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China to curtail trademark trolls

China says it will make a greater effort to stamp out companies such as Proview, which sued Apple earlier this year for the use of the iPad name.

Roger Cheng Former Executive Editor / Head of News
Roger Cheng (he/him/his) was the executive editor in charge of CNET News, managing everything from daily breaking news to in-depth investigative packages. Prior to this, he was on the telecommunications beat and wrote for Dow Jones Newswires and The Wall Street Journal for nearly a decade and got his start writing and laying out pages at a local paper in Southern California. He's a devoted Trojan alum and thinks sleep is the perfect -- if unattainable -- hobby for a parent.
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  • SABEW Best in Business 2011 Award for Breaking News Coverage, Eddie Award in 2020 for 5G coverage, runner-up National Arts & Entertainment Journalism Award for culture analysis.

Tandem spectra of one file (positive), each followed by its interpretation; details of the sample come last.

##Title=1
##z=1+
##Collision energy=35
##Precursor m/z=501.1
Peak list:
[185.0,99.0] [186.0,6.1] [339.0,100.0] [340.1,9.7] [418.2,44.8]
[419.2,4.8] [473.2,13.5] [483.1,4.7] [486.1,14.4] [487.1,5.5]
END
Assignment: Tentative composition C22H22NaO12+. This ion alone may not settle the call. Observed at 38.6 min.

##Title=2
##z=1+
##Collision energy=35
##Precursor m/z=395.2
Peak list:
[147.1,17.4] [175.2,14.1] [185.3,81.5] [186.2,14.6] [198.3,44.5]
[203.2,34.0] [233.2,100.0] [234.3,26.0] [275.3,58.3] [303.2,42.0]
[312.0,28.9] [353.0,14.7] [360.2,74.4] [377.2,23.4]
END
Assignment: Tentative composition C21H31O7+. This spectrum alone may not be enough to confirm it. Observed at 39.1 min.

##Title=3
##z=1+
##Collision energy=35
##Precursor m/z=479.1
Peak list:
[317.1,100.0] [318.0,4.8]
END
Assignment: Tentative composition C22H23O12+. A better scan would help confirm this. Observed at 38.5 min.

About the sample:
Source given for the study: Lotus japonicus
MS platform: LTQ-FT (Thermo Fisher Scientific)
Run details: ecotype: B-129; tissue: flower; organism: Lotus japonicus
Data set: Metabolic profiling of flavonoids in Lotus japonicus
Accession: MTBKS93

Roger Cheng
Apple had to pay Chinese company Proview $60 million for the use of the iPad name. Apple

China said it would change its laws to crack down on "malicious" trademark registrations, which have allowed local companies to misuse well-known names and brands.

The changes come after international companies and well-known individuals have complained to China, according to Reuters, citing state media today.

Perhaps most famous is the case in which a Chinese company sued Apple for the use of the name "iPad," a dispute Apple ultimately settled for $60 million.

Other instances include Michael Jordan, who sued a Chinese sportswear company for using his name, and French luxury brand Hermes International, which has also lodged trademark complaints.

The proposed amendment would give more power to trademark holders, allowing them to ban the unauthorized use of their logos and names, or ones that are similar. Reuters said the country legislature will discuss the amendment this week.

The proposed changes to the law represent China's attempt to legitimize itself on the world's stage, as well as make itself more welcoming to international businesses. The country has long been dogged by complaints that it is a hotbed of piracy and trademark infringement.